Now, she had to get rid of it.


And she did. Praise the Lord.

But for a moment in time, there was absolute fear.

For her.

And, upon reflection, for me.

Because if anyone should have it, it should be me.

I tanned a whole lot.

I was careless.

I was flat out irresponsible all in the name of vanity.

And the day Emily found out she had Melanoma was the day I decided to never tan again.

Yes, because skin cancer is real.

But also because her life has completely changed because of it.

She has to get checked for signs of anything suspicious a few times a year.

She has to wear SPF all over her body every day before she leaves the house.

She can’t just sit outside in the sun like most people do.

She has to be vigilant.

Knowing this, I can’t imagine continuing to “take a chance” with my own skin.

Not after seeing what she went through.

It was time to get serious.

That was 4 years ago.

She is still cancer free.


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Oh, how I wish I would have taken care of my skin better when I was younger.

I haven’t seen the full effect of the damage I have caused myself just yet.

I have some sun spots, but can mask them with makeup.

I can only hope that my efforts to protect my skin now will prevent me from reaping the consequences of my careless youth. It’s worth a try.

I now wear sunscreen on my face everyday.

I wear sunscreen on my body.

Like real sunscreen.

Not a “put my mind at ease that I’m sorta kinda doing something by wearing 15 spf”.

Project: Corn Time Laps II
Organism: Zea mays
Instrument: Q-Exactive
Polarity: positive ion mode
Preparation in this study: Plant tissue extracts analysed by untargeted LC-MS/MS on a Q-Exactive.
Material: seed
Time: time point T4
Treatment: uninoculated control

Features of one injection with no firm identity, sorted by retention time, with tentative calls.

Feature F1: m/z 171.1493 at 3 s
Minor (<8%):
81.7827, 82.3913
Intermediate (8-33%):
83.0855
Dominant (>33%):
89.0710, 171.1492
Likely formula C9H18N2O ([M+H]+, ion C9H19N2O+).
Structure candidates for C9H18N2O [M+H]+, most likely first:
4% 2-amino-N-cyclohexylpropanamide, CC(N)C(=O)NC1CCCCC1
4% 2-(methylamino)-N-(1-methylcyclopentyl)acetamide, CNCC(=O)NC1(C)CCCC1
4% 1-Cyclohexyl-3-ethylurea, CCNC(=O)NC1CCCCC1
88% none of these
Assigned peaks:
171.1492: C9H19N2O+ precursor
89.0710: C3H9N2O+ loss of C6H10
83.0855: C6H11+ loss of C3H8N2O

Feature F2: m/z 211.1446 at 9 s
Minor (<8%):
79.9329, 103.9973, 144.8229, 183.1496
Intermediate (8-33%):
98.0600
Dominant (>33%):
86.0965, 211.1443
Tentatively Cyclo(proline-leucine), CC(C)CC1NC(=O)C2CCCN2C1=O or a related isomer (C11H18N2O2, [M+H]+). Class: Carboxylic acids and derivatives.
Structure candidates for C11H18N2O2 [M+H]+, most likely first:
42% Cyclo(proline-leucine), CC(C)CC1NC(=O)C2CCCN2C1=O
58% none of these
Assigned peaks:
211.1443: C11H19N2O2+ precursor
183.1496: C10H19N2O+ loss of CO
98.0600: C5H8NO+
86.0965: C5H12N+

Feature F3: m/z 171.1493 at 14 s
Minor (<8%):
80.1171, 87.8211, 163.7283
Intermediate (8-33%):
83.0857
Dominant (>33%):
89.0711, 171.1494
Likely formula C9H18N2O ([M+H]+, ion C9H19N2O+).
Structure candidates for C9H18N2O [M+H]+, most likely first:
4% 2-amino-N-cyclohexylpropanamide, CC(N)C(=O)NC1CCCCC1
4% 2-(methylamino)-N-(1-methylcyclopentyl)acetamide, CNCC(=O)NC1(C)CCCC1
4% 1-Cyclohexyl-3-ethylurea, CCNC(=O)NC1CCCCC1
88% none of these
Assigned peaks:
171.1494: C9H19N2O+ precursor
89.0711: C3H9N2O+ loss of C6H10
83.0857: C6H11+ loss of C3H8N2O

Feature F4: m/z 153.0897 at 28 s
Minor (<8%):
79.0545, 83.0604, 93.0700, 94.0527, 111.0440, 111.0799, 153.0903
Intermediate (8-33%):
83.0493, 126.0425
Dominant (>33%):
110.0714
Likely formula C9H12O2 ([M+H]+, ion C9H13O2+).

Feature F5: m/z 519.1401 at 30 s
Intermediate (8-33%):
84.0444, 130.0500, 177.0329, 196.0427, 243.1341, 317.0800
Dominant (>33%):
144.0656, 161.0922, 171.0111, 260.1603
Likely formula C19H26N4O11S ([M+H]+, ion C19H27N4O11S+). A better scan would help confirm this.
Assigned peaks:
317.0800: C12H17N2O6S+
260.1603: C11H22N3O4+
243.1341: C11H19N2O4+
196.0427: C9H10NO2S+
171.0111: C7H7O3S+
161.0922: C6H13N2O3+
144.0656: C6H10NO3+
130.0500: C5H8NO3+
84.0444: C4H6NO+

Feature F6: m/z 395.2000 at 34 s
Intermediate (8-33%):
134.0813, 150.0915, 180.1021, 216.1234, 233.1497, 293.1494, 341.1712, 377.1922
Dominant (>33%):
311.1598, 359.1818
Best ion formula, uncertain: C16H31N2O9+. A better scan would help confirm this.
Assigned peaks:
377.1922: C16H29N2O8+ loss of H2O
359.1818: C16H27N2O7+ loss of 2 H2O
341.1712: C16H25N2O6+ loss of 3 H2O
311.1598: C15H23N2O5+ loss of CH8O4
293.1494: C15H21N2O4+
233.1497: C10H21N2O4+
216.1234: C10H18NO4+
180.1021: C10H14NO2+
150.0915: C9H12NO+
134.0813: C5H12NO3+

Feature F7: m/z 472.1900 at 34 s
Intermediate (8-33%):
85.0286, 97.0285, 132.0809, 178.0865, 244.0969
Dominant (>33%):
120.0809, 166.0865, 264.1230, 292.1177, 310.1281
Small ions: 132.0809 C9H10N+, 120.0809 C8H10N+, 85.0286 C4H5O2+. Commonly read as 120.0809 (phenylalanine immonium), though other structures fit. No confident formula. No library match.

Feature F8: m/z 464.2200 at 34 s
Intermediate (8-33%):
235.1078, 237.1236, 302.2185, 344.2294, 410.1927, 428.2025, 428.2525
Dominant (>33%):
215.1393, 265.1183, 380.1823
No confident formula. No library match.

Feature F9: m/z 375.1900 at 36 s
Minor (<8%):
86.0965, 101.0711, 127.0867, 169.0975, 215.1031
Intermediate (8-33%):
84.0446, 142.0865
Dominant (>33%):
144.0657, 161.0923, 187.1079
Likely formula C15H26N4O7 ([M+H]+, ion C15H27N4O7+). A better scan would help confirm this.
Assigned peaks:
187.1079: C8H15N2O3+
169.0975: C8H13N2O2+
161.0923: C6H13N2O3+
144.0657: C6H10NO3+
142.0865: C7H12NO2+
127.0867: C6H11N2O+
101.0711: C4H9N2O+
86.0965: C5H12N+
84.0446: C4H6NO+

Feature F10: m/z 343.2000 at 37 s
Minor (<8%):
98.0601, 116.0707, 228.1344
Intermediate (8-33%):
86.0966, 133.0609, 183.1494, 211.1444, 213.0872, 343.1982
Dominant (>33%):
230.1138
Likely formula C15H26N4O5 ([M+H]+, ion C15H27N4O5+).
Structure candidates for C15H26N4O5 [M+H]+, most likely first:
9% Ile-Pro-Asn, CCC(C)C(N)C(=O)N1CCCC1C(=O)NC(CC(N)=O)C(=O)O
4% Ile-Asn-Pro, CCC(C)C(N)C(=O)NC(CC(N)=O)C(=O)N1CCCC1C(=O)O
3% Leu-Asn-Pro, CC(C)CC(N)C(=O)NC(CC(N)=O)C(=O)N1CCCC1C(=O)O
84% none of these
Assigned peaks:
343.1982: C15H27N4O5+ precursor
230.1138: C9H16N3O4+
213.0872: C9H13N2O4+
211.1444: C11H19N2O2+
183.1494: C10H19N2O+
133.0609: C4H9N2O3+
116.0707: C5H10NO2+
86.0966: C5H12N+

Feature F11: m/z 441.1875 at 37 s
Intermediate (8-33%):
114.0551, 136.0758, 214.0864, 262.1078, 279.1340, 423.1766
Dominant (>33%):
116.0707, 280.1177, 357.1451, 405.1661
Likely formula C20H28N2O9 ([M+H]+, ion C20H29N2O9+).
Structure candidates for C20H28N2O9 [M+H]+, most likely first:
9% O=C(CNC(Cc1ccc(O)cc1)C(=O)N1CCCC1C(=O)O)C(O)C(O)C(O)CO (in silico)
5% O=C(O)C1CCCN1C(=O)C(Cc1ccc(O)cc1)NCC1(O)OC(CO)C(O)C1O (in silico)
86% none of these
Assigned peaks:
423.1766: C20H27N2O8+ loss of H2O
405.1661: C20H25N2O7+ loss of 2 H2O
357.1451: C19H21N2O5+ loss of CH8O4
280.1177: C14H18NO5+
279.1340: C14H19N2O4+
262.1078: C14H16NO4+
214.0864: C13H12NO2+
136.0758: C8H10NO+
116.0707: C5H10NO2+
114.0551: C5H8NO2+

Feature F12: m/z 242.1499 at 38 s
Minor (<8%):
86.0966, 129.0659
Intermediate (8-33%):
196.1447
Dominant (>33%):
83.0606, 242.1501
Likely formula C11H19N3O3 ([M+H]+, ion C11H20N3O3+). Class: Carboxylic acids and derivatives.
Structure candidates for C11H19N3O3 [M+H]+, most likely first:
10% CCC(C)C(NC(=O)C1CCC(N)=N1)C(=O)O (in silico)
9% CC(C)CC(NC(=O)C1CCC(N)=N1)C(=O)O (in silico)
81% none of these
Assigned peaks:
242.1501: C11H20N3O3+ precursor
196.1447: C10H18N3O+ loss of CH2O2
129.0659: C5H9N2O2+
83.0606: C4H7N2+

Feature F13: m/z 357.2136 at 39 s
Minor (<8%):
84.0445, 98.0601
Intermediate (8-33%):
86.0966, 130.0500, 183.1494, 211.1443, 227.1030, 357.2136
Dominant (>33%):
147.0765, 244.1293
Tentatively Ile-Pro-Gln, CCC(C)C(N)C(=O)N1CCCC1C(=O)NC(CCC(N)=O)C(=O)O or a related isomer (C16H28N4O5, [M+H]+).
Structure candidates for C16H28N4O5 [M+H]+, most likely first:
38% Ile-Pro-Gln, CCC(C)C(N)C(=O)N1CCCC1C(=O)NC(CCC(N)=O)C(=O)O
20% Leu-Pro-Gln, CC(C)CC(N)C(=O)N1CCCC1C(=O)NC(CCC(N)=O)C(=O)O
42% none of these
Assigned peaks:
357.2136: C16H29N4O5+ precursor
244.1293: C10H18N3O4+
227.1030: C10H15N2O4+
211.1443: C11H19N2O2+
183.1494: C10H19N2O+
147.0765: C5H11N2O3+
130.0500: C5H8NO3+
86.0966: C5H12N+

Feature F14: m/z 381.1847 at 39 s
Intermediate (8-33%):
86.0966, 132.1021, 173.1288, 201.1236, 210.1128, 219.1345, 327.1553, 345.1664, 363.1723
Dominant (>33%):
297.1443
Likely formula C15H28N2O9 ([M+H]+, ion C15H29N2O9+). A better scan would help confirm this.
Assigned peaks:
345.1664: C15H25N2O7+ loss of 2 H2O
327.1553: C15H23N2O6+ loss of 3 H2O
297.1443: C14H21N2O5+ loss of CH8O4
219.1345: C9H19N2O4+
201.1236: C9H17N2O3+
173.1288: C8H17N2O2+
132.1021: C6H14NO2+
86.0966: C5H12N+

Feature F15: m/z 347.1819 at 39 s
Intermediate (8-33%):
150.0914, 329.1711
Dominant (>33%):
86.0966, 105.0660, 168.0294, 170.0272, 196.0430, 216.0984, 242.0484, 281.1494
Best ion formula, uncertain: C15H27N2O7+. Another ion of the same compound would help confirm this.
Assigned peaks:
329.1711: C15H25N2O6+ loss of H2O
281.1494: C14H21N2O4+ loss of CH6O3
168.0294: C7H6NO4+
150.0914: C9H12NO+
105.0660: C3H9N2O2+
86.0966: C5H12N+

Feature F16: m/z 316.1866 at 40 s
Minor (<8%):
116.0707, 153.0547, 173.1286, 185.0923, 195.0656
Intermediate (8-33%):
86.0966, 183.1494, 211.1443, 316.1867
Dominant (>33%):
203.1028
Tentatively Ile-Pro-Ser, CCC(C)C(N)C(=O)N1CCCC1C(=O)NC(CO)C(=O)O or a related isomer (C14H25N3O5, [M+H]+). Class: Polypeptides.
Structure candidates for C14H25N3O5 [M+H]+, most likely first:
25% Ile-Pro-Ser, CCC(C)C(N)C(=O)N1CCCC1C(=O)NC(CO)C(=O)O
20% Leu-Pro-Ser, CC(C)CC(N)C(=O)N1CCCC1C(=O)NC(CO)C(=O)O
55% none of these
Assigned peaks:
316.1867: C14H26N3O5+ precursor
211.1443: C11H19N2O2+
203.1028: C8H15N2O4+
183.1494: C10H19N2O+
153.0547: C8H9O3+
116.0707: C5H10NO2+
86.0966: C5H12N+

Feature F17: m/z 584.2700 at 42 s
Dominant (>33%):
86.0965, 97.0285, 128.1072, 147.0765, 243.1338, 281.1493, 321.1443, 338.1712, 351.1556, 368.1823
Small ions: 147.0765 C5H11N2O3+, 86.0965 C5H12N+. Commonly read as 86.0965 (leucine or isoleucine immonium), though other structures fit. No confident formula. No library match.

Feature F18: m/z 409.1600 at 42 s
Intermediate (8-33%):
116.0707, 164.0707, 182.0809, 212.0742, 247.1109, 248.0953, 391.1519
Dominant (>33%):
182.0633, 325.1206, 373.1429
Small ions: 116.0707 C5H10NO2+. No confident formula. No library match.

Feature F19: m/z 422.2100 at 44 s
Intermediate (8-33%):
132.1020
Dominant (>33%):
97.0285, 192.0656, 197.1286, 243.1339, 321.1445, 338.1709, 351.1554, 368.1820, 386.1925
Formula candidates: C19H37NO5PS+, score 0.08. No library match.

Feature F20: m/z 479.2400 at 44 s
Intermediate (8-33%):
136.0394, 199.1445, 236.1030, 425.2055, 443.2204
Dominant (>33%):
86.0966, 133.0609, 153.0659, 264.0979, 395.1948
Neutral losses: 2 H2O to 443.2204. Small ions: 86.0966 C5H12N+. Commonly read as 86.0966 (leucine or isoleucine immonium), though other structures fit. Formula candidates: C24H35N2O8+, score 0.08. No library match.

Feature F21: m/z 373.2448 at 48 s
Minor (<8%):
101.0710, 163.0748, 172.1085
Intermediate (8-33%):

I wouldn’t even think about going to a tanning bed ever again.

Or laying out for the purpose of getting tan.

But, changing the way I think about being tan is not easy for me.

I still crave laying out in the sun.

Or relaxing at a tanning salon.

When I go to the beach, I don’t WANT to sit under an umbrella or in the shade.

When summer approaches, I still get excited about the thought of being tan.

Like it is a right of passage into summer.

And then I get disappointed knowing that will never happen again.

I remind myself of why I’m doing it.

To show my support for my sister.

{We’re bringing pasty back. haha}

If she has to forfeit her tan, she might as well know she is not alone.

And for my own health.


It is a struggle.

I’m a recovering tanorexic.

I will always be one.

Now, to find a good self tanner.

One that doesn’t smell like corn tortillas.

Or look like an oompa loompa.

And isn’t all messy.

Or streaky.

Is that asking too much?

Up next… Emily’s story. Stay tuned.

PS. Did y’all know that May is National Skin Cancer Awareness month?

Take the pledge and promise yourself a life of healthy skin.

Pass this lifestyle onto your children.

Let them form good habits when they are young.

They will thank you later. :)